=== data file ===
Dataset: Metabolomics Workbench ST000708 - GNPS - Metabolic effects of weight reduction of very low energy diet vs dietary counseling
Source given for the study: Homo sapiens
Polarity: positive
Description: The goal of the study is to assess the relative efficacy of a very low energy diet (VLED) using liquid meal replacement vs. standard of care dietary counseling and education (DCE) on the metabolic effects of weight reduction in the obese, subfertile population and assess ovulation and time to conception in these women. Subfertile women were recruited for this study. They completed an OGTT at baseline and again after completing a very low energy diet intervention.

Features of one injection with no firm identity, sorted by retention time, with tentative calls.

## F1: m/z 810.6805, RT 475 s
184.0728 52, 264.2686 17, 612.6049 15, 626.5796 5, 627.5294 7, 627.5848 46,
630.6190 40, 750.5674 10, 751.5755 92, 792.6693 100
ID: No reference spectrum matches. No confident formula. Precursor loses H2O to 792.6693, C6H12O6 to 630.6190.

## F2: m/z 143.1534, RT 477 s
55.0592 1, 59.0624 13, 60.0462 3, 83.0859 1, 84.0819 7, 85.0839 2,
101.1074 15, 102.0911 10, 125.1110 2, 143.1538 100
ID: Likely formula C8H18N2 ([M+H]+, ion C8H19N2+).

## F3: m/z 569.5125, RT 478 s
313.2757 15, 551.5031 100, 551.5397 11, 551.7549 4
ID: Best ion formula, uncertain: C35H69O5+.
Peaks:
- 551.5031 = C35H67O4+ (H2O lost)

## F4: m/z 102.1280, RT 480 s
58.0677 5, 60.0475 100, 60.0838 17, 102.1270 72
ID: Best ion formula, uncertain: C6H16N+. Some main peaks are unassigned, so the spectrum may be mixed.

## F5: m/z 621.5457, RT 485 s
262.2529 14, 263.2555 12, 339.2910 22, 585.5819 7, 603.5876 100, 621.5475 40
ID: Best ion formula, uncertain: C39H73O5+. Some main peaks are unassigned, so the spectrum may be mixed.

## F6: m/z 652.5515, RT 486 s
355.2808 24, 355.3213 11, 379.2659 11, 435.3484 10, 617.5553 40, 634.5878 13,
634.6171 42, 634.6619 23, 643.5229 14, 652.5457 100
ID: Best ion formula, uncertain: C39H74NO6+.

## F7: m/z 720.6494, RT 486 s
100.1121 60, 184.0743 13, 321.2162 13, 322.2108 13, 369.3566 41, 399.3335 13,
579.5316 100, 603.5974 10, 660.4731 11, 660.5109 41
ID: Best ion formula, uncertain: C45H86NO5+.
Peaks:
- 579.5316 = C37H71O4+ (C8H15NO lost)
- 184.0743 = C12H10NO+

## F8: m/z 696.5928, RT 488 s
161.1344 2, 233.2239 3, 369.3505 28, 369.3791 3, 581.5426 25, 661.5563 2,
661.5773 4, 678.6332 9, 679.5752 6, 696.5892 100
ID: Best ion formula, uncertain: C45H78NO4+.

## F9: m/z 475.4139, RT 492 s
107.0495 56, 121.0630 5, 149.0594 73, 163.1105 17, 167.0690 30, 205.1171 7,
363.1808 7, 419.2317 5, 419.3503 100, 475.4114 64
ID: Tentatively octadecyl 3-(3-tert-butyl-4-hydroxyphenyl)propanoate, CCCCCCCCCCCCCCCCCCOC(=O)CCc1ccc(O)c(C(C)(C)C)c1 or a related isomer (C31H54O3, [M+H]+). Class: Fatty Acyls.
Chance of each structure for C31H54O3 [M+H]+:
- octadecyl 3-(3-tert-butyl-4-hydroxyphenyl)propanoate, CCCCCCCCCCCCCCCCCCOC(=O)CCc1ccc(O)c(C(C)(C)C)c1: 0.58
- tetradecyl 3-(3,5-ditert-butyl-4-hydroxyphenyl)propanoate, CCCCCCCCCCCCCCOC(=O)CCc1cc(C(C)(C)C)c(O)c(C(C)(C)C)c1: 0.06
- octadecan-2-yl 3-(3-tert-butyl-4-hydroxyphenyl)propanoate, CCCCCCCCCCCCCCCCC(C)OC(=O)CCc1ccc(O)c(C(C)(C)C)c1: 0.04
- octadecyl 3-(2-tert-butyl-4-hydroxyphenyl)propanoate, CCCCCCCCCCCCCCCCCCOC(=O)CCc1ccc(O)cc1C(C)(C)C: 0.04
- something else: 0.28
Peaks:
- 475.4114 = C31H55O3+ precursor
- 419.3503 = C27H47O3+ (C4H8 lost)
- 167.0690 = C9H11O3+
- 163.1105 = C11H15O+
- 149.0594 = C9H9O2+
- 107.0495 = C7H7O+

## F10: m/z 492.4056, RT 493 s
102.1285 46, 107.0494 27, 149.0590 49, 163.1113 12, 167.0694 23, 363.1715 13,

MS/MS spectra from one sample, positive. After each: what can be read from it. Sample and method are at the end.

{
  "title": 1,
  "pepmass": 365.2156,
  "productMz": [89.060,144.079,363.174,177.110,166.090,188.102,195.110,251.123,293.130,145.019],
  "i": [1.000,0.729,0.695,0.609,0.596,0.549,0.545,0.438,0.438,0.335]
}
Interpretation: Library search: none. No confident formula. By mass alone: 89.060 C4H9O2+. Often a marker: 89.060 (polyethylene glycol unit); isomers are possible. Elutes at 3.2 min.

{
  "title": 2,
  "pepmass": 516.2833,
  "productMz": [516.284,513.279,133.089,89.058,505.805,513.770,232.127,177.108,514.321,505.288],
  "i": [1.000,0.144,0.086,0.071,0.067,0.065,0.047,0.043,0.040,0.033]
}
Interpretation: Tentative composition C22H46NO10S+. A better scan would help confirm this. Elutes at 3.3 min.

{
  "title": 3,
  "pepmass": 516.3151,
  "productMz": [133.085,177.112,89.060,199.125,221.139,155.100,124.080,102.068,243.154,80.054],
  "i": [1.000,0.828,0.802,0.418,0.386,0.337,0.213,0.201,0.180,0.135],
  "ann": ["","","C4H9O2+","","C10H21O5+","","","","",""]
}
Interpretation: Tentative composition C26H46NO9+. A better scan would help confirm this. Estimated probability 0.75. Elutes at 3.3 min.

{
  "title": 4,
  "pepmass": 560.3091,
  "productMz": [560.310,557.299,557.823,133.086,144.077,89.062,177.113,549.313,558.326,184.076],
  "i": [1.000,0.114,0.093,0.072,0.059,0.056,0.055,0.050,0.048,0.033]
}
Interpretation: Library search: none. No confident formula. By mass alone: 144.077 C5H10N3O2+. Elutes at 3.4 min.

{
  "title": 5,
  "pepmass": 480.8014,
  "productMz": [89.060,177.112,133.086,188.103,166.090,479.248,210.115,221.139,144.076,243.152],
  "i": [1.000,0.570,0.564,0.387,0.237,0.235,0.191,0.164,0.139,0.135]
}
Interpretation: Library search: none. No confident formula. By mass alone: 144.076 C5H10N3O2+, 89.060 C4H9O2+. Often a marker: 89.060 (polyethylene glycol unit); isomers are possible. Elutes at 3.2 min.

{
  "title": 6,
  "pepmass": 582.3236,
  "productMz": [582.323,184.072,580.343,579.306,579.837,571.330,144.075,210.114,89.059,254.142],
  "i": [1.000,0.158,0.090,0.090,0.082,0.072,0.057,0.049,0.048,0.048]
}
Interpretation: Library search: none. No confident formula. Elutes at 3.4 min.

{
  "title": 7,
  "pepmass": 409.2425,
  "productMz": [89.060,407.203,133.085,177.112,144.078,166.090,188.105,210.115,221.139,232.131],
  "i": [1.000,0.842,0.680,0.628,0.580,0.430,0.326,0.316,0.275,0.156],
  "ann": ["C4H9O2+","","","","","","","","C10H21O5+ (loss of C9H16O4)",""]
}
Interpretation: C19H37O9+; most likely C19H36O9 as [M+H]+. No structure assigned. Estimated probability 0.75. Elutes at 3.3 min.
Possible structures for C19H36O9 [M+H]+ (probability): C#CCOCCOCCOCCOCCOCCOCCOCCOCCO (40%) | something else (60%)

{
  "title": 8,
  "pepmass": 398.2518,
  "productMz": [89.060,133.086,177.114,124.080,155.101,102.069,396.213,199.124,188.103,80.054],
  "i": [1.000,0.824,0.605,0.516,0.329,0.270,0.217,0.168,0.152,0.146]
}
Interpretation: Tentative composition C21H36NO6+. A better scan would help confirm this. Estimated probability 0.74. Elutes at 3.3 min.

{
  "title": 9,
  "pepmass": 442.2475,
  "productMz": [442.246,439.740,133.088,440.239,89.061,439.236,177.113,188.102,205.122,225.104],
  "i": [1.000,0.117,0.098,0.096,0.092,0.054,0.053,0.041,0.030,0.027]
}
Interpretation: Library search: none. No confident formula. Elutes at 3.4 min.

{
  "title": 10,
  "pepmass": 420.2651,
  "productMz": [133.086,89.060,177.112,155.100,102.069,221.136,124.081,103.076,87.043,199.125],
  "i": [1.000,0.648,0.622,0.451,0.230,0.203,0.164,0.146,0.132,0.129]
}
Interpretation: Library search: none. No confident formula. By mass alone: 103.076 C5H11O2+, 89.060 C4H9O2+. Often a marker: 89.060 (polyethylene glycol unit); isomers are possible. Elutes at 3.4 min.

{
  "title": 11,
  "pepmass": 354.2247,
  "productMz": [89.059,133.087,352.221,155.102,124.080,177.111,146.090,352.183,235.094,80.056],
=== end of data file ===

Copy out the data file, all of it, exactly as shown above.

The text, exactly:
Dataset: Metabolomics Workbench ST000708 - GNPS - Metabolic effects of weight reduction of very low energy diet vs dietary counseling
Source given for the study: Homo sapiens
Polarity: positive
Description: The goal of the study is to assess the relative efficacy of a very low energy diet (VLED) using liquid meal replacement vs. standard of care dietary counseling and education (DCE) on the metabolic effects of weight reduction in the obese, subfertile population and assess ovulation and time to conception in these women. Subfertile women were recruited for this study. They completed an OGTT at baseline and again after completing a very low energy diet intervention.

Features of one injection with no firm identity, sorted by retention time, with tentative calls.

## F1: m/z 810.6805, RT 475 s
184.0728 52, 264.2686 17, 612.6049 15, 626.5796 5, 627.5294 7, 627.5848 46,
630.6190 40, 750.5674 10, 751.5755 92, 792.6693 100
ID: No reference spectrum matches. No confident formula. Precursor loses H2O to 792.6693, C6H12O6 to 630.6190.

## F2: m/z 143.1534, RT 477 s
55.0592 1, 59.0624 13, 60.0462 3, 83.0859 1, 84.0819 7, 85.0839 2,
101.1074 15, 102.0911 10, 125.1110 2, 143.1538 100
ID: Likely formula C8H18N2 ([M+H]+, ion C8H19N2+).

## F3: m/z 569.5125, RT 478 s
313.2757 15, 551.5031 100, 551.5397 11, 551.7549 4
ID: Best ion formula, uncertain: C35H69O5+.
Peaks:
- 551.5031 = C35H67O4+ (H2O lost)

## F4: m/z 102.1280, RT 480 s
58.0677 5, 60.0475 100, 60.0838 17, 102.1270 72
ID: Best ion formula, uncertain: C6H16N+. Some main peaks are unassigned, so the spectrum may be mixed.

## F5: m/z 621.5457, RT 485 s
262.2529 14, 263.2555 12, 339.2910 22, 585.5819 7, 603.5876 100, 621.5475 40
ID: Best ion formula, uncertain: C39H73O5+. Some main peaks are unassigned, so the spectrum may be mixed.

## F6: m/z 652.5515, RT 486 s
355.2808 24, 355.3213 11, 379.2659 11, 435.3484 10, 617.5553 40, 634.5878 13,
634.6171 42, 634.6619 23, 643.5229 14, 652.5457 100
ID: Best ion formula, uncertain: C39H74NO6+.

## F7: m/z 720.6494, RT 486 s
100.1121 60, 184.0743 13, 321.2162 13, 322.2108 13, 369.3566 41, 399.3335 13,
579.5316 100, 603.5974 10, 660.4731 11, 660.5109 41
ID: Best ion formula, uncertain: C45H86NO5+.
Peaks:
- 579.5316 = C37H71O4+ (C8H15NO lost)
- 184.0743 = C12H10NO+

## F8: m/z 696.5928, RT 488 s
161.1344 2, 233.2239 3, 369.3505 28, 369.3791 3, 581.5426 25, 661.5563 2,
661.5773 4, 678.6332 9, 679.5752 6, 696.5892 100
ID: Best ion formula, uncertain: C45H78NO4+.

## F9: m/z 475.4139, RT 492 s
107.0495 56, 121.0630 5, 149.0594 73, 163.1105 17, 167.0690 30, 205.1171 7,
363.1808 7, 419.2317 5, 419.3503 100, 475.4114 64
ID: Tentatively octadecyl 3-(3-tert-butyl-4-hydroxyphenyl)propanoate, CCCCCCCCCCCCCCCCCCOC(=O)CCc1ccc(O)c(C(C)(C)C)c1 or a related isomer (C31H54O3, [M+H]+). Class: Fatty Acyls.
Chance of each structure for C31H54O3 [M+H]+:
- octadecyl 3-(3-tert-butyl-4-hydroxyphenyl)propanoate, CCCCCCCCCCCCCCCCCCOC(=O)CCc1ccc(O)c(C(C)(C)C)c1: 0.58
- tetradecyl 3-(3,5-ditert-butyl-4-hydroxyphenyl)propanoate, CCCCCCCCCCCCCCOC(=O)CCc1cc(C(C)(C)C)c(O)c(C(C)(C)C)c1: 0.06
- octadecan-2-yl 3-(3-tert-butyl-4-hydroxyphenyl)propanoate, CCCCCCCCCCCCCCCCC(C)OC(=O)CCc1ccc(O)c(C(C)(C)C)c1: 0.04
- octadecyl 3-(2-tert-butyl-4-hydroxyphenyl)propanoate, CCCCCCCCCCCCCCCCCCOC(=O)CCc1ccc(O)cc1C(C)(C)C: 0.04
- something else: 0.28
Peaks:
- 475.4114 = C31H55O3+ precursor
- 419.3503 = C27H47O3+ (C4H8 lost)
- 167.0690 = C9H11O3+
- 163.1105 = C11H15O+
- 149.0594 = C9H9O2+
- 107.0495 = C7H7O+

## F10: m/z 492.4056, RT 493 s
102.1285 46, 107.0494 27, 149.0590 49, 163.1113 12, 167.0694 23, 363.1715 13,

MS/MS spectra from one sample, positive. After each: what can be read from it. Sample and method are at the end.

{
  "title": 1,
  "pepmass": 365.2156,
  "productMz": [89.060,144.079,363.174,177.110,166.090,188.102,195.110,251.123,293.130,145.019],
  "i": [1.000,0.729,0.695,0.609,0.596,0.549,0.545,0.438,0.438,0.335]
}
Interpretation: Library search: none. No confident formula. By mass alone: 89.060 C4H9O2+. Often a marker: 89.060 (polyethylene glycol unit); isomers are possible. Elutes at 3.2 min.

{
  "title": 2,
  "pepmass": 516.2833,
  "productMz": [516.284,513.279,133.089,89.058,505.805,513.770,232.127,177.108,514.321,505.288],
  "i": [1.000,0.144,0.086,0.071,0.067,0.065,0.047,0.043,0.040,0.033]
}
Interpretation: Tentative composition C22H46NO10S+. A better scan would help confirm this. Elutes at 3.3 min.

{
  "title": 3,
  "pepmass": 516.3151,
  "productMz": [133.085,177.112,89.060,199.125,221.139,155.100,124.080,102.068,243.154,80.054],
  "i": [1.000,0.828,0.802,0.418,0.386,0.337,0.213,0.201,0.180,0.135],
  "ann": ["","","C4H9O2+","","C10H21O5+","","","","",""]
}
Interpretation: Tentative composition C26H46NO9+. A better scan would help confirm this. Estimated probability 0.75. Elutes at 3.3 min.

{
  "title": 4,
  "pepmass": 560.3091,
  "productMz": [560.310,557.299,557.823,133.086,144.077,89.062,177.113,549.313,558.326,184.076],
  "i": [1.000,0.114,0.093,0.072,0.059,0.056,0.055,0.050,0.048,0.033]
}
Interpretation: Library search: none. No confident formula. By mass alone: 144.077 C5H10N3O2+. Elutes at 3.4 min.

{
  "title": 5,
  "pepmass": 480.8014,
  "productMz": [89.060,177.112,133.086,188.103,166.090,479.248,210.115,221.139,144.076,243.152],
  "i": [1.000,0.570,0.564,0.387,0.237,0.235,0.191,0.164,0.139,0.135]
}
Interpretation: Library search: none. No confident formula. By mass alone: 144.076 C5H10N3O2+, 89.060 C4H9O2+. Often a marker: 89.060 (polyethylene glycol unit); isomers are possible. Elutes at 3.2 min.

{
  "title": 6,
  "pepmass": 582.3236,
  "productMz": [582.323,184.072,580.343,579.306,579.837,571.330,144.075,210.114,89.059,254.142],
  "i": [1.000,0.158,0.090,0.090,0.082,0.072,0.057,0.049,0.048,0.048]
}
Interpretation: Library search: none. No confident formula. Elutes at 3.4 min.

{
  "title": 7,
  "pepmass": 409.2425,
  "productMz": [89.060,407.203,133.085,177.112,144.078,166.090,188.105,210.115,221.139,232.131],
  "i": [1.000,0.842,0.680,0.628,0.580,0.430,0.326,0.316,0.275,0.156],
  "ann": ["C4H9O2+","","","","","","","","C10H21O5+ (loss of C9H16O4)",""]
}
Interpretation: C19H37O9+; most likely C19H36O9 as [M+H]+. No structure assigned. Estimated probability 0.75. Elutes at 3.3 min.
Possible structures for C19H36O9 [M+H]+ (probability): C#CCOCCOCCOCCOCCOCCOCCOCCOCCO (40%) | something else (60%)

{
  "title": 8,
  "pepmass": 398.2518,
  "productMz": [89.060,133.086,177.114,124.080,155.101,102.069,396.213,199.124,188.103,80.054],
  "i": [1.000,0.824,0.605,0.516,0.329,0.270,0.217,0.168,0.152,0.146]
}
Interpretation: Tentative composition C21H36NO6+. A better scan would help confirm this. Estimated probability 0.74. Elutes at 3.3 min.

{
  "title": 9,
  "pepmass": 442.2475,
  "productMz": [442.246,439.740,133.088,440.239,89.061,439.236,177.113,188.102,205.122,225.104],
  "i": [1.000,0.117,0.098,0.096,0.092,0.054,0.053,0.041,0.030,0.027]
}
Interpretation: Library search: none. No confident formula. Elutes at 3.4 min.

{
  "title": 10,
  "pepmass": 420.2651,
  "productMz": [133.086,89.060,177.112,155.100,102.069,221.136,124.081,103.076,87.043,199.125],
  "i": [1.000,0.648,0.622,0.451,0.230,0.203,0.164,0.146,0.132,0.129]
}
Interpretation: Library search: none. No confident formula. By mass alone: 103.076 C5H11O2+, 89.060 C4H9O2+. Often a marker: 89.060 (polyethylene glycol unit); isomers are possible. Elutes at 3.4 min.

{
  "title": 11,
  "pepmass": 354.2247,
  "productMz": [89.059,133.087,352.221,155.102,124.080,177.111,146.090,352.183,235.094,80.056],